Disabled California workers need to make sure they aren’t misclassified
It can be an incredibly frightening experience for anyone to suffer a debilitating injury or illness. Not only must this person strive to get better – which can result in thousands of dollars in medical bills and rehab – but he or she may also be unable to work for months, or even years. Sadly, this one-two financial punch can quickly drain the bank accounts of even the most well-prepared Californians.
Thankfully, those workers lucky enough to have disability insurance may find themselves better prepared for these situations when disaster strikes. However, workers who file a disability insurance claim in California need to ensure that their insurance provider does not misclassify their disability as “residual” when it is actually “total.” After all, a misclassification such as this will result in the disabled worker receiving smaller disability benefit payments than he or she would otherwise be entitled to.
Differences between “total” and “residual” disability in California
Under California law, a “total” disability is one that renders the worker unable to perform the “substantial and material” duties needed in a particular job – a worker need not be in an absolute state of helplessness to qualify. Consequently, what is considered a “total” disability may change from job to job as different jobs have different duties.
Interestingly, even though the California Insurance Code expressly states that insurance policies have the power to set forth the meaning of what is considered “totally” disabled, case law has indicated that this power is not absolute. For instance, a policy cannot use a definition of “total disability” that is more limiting than the “substantial and material” standard set forth above. As a result, California courts are permitted to deviate from clear policy definitions of “total disability” in order to protect disabled California workers who can longer perform the substantial and material duties of their jobs.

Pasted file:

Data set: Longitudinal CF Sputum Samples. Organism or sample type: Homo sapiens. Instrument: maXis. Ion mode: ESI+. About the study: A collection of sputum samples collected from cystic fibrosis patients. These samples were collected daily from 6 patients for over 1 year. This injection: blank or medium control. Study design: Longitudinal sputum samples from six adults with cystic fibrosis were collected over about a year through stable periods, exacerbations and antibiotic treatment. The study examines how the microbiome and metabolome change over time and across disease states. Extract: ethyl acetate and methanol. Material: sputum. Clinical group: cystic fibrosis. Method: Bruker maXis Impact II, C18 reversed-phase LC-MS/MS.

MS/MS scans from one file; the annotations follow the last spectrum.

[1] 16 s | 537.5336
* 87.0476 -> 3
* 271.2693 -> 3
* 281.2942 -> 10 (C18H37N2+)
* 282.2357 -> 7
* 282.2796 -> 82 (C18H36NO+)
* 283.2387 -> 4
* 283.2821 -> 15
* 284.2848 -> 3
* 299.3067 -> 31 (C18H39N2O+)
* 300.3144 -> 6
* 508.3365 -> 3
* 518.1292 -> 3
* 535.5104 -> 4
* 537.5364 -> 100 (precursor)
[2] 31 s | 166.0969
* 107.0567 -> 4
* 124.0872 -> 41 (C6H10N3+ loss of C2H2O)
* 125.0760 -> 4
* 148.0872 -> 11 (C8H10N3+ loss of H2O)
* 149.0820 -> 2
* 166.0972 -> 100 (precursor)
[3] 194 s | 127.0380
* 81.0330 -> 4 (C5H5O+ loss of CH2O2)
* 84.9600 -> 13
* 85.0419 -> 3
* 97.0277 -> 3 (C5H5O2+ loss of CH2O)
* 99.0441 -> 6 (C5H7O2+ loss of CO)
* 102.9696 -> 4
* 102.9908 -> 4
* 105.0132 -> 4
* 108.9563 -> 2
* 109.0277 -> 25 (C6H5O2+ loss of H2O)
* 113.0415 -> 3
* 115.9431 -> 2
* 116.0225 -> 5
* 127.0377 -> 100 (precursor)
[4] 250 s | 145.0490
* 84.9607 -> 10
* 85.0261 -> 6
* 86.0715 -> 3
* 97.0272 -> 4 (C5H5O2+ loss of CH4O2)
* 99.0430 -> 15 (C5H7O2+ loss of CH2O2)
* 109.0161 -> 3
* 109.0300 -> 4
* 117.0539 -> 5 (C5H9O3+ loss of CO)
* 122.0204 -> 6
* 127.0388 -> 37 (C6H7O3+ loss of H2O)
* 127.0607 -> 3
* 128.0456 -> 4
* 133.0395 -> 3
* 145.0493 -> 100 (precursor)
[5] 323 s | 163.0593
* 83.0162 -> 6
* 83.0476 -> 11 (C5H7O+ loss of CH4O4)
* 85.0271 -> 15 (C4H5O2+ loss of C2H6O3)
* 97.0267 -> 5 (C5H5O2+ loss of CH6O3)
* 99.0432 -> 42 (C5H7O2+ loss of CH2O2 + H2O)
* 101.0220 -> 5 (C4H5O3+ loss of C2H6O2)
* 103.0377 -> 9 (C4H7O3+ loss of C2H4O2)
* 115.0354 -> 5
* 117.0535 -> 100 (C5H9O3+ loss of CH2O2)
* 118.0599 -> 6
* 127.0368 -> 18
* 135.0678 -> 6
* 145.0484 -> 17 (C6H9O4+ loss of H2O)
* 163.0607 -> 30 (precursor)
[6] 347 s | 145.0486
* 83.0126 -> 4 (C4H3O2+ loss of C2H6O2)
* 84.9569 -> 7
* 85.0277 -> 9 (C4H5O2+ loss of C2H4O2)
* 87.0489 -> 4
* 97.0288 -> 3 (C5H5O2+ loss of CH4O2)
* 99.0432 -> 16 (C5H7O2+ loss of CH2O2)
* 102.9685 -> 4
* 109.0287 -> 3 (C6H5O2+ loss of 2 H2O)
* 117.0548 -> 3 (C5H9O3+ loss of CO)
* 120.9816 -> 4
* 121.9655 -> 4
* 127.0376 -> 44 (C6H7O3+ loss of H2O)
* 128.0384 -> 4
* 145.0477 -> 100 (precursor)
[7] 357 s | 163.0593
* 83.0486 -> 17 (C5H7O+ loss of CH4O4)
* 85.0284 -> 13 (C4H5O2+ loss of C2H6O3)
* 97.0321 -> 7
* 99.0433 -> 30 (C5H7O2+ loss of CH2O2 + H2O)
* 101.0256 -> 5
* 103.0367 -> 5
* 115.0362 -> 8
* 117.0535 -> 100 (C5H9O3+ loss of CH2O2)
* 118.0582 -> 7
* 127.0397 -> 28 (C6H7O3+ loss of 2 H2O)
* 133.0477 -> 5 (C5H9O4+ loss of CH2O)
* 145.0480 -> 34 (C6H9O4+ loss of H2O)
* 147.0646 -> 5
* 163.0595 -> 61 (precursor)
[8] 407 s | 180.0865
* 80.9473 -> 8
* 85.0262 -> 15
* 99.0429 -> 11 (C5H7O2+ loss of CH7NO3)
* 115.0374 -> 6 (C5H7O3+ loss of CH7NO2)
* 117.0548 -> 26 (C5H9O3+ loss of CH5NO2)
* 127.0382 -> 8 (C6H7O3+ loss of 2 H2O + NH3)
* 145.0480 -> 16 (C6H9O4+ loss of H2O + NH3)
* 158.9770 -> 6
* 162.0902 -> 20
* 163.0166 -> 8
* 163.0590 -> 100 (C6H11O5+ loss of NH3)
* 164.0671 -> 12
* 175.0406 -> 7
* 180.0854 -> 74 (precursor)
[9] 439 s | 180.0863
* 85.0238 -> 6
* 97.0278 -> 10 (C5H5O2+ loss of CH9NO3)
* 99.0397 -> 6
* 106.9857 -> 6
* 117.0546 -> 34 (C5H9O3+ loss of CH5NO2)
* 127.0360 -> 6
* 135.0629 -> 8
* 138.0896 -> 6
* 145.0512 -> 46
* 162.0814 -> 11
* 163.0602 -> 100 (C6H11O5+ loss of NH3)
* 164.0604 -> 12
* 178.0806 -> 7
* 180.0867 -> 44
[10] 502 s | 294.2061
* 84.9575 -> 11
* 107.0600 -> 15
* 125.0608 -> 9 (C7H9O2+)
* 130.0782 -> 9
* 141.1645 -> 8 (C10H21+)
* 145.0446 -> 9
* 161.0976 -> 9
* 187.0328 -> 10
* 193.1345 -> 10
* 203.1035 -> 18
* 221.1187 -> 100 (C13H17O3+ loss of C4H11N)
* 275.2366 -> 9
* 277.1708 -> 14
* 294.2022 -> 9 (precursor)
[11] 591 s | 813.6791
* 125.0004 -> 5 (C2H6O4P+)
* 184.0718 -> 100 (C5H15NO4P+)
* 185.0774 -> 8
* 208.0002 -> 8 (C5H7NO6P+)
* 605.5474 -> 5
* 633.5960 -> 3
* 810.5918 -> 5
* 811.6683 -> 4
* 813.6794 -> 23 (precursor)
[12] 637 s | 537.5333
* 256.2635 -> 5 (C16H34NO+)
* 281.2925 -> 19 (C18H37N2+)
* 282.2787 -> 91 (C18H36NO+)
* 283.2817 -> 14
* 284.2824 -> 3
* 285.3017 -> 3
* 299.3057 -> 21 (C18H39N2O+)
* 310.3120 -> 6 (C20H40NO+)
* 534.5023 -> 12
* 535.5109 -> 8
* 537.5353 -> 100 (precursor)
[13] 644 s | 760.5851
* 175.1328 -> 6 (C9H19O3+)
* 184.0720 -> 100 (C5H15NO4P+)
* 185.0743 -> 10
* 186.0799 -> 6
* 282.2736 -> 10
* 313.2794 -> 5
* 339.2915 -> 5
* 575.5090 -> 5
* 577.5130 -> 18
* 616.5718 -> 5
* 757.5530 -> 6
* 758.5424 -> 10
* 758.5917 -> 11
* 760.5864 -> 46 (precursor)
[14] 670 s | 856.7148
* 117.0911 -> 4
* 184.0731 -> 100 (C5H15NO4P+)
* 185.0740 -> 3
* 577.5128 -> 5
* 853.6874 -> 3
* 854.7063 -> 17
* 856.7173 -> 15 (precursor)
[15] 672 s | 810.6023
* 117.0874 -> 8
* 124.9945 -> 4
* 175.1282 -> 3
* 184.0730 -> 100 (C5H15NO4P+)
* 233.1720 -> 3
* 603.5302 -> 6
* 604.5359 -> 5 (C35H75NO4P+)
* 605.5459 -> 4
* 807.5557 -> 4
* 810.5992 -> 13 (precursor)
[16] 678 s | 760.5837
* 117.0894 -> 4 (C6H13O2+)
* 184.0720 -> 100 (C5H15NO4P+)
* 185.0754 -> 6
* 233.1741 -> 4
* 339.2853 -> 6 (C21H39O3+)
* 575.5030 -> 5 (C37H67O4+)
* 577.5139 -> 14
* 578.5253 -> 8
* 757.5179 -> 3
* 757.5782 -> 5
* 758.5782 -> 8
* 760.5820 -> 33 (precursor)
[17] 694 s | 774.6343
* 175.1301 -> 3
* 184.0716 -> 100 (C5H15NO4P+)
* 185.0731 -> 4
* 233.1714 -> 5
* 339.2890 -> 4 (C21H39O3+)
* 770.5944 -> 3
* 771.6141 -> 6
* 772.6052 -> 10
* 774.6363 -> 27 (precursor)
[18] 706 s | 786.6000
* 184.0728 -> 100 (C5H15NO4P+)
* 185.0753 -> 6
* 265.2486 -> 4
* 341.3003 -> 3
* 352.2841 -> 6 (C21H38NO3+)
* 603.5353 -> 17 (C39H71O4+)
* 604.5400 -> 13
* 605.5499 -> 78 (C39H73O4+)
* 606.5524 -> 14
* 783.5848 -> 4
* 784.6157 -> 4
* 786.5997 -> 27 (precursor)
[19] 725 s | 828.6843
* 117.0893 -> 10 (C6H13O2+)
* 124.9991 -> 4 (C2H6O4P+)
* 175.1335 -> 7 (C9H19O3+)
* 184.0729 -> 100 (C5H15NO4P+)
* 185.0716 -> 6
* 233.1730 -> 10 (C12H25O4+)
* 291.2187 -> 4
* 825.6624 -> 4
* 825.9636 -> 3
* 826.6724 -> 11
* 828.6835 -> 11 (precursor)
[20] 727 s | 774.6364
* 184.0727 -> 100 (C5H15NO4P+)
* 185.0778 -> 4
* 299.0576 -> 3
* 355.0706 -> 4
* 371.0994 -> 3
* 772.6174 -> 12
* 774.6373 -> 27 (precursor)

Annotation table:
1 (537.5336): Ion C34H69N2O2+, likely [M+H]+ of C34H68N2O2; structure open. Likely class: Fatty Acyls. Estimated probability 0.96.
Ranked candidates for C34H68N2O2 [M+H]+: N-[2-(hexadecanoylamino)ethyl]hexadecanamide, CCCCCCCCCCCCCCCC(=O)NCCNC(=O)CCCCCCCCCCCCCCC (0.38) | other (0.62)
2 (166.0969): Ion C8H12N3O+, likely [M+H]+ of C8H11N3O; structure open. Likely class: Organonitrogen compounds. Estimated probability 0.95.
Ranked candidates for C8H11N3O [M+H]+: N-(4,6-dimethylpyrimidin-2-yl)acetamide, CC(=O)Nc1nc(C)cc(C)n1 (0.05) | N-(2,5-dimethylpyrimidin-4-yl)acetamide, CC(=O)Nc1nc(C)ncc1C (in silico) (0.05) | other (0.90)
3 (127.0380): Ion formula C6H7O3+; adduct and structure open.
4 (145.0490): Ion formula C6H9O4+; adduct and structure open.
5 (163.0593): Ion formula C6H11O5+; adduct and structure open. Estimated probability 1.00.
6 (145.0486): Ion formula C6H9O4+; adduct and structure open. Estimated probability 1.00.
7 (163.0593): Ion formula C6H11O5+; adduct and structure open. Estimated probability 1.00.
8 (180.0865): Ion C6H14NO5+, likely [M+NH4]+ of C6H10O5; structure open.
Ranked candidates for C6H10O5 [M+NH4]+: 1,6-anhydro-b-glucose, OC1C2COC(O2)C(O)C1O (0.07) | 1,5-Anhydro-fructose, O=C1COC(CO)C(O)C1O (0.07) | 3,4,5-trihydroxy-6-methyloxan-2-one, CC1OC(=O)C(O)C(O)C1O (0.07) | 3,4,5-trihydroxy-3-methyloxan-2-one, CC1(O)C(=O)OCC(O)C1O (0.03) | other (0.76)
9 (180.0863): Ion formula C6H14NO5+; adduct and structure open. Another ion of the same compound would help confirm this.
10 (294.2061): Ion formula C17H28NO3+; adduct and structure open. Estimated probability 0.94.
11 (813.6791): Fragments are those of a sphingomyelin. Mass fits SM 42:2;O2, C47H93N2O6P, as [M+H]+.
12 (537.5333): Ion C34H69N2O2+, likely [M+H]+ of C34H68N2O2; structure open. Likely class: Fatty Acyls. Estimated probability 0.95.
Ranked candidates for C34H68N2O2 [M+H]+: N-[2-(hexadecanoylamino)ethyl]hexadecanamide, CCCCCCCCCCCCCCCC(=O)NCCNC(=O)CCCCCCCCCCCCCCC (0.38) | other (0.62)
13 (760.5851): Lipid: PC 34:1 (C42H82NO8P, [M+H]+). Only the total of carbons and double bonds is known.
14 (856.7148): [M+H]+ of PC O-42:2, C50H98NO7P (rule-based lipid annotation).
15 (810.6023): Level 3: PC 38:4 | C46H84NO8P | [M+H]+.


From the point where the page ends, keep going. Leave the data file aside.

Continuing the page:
Conversely, a “residual” disability – also commonly referred to as a “partial” disability – generally describes a disability in which a worker can still perform one or more of his or her substantial work duties and is not totally disabled. Often, insurance policies will define “residual” disabilities as a percentage of work functions a worker is now able to perform or a percentage of income lost due to the disability.
In addition, benefits payments for partial disabilities are commonly computed as a percentage of benefits for total disabilities, and in proportion to the level of the partial disability. For instance, if a worker is unable to perform 80 percent of his or her job duties, then the worker would be entitled to only 80 percent of what he or she would have received if the disability had been classified as total disability – meaning a misclassification can cost the disabled worker substantial benefits.
Unfortunately, insurance companies may attempt to classify a disabled worker as partially disabled in an effort to avoid paying full disability benefits – even though under California law the worker may be considered totally disabled. Accordingly, if you or a loved one is currently facing this type of situation with your insurance provider, it is often best to contact a knowledgeable disability insurance claim attorney. An experienced attorney can help ensure you are classified correctly and that you get the full benefit payments you may be entitled to under the law.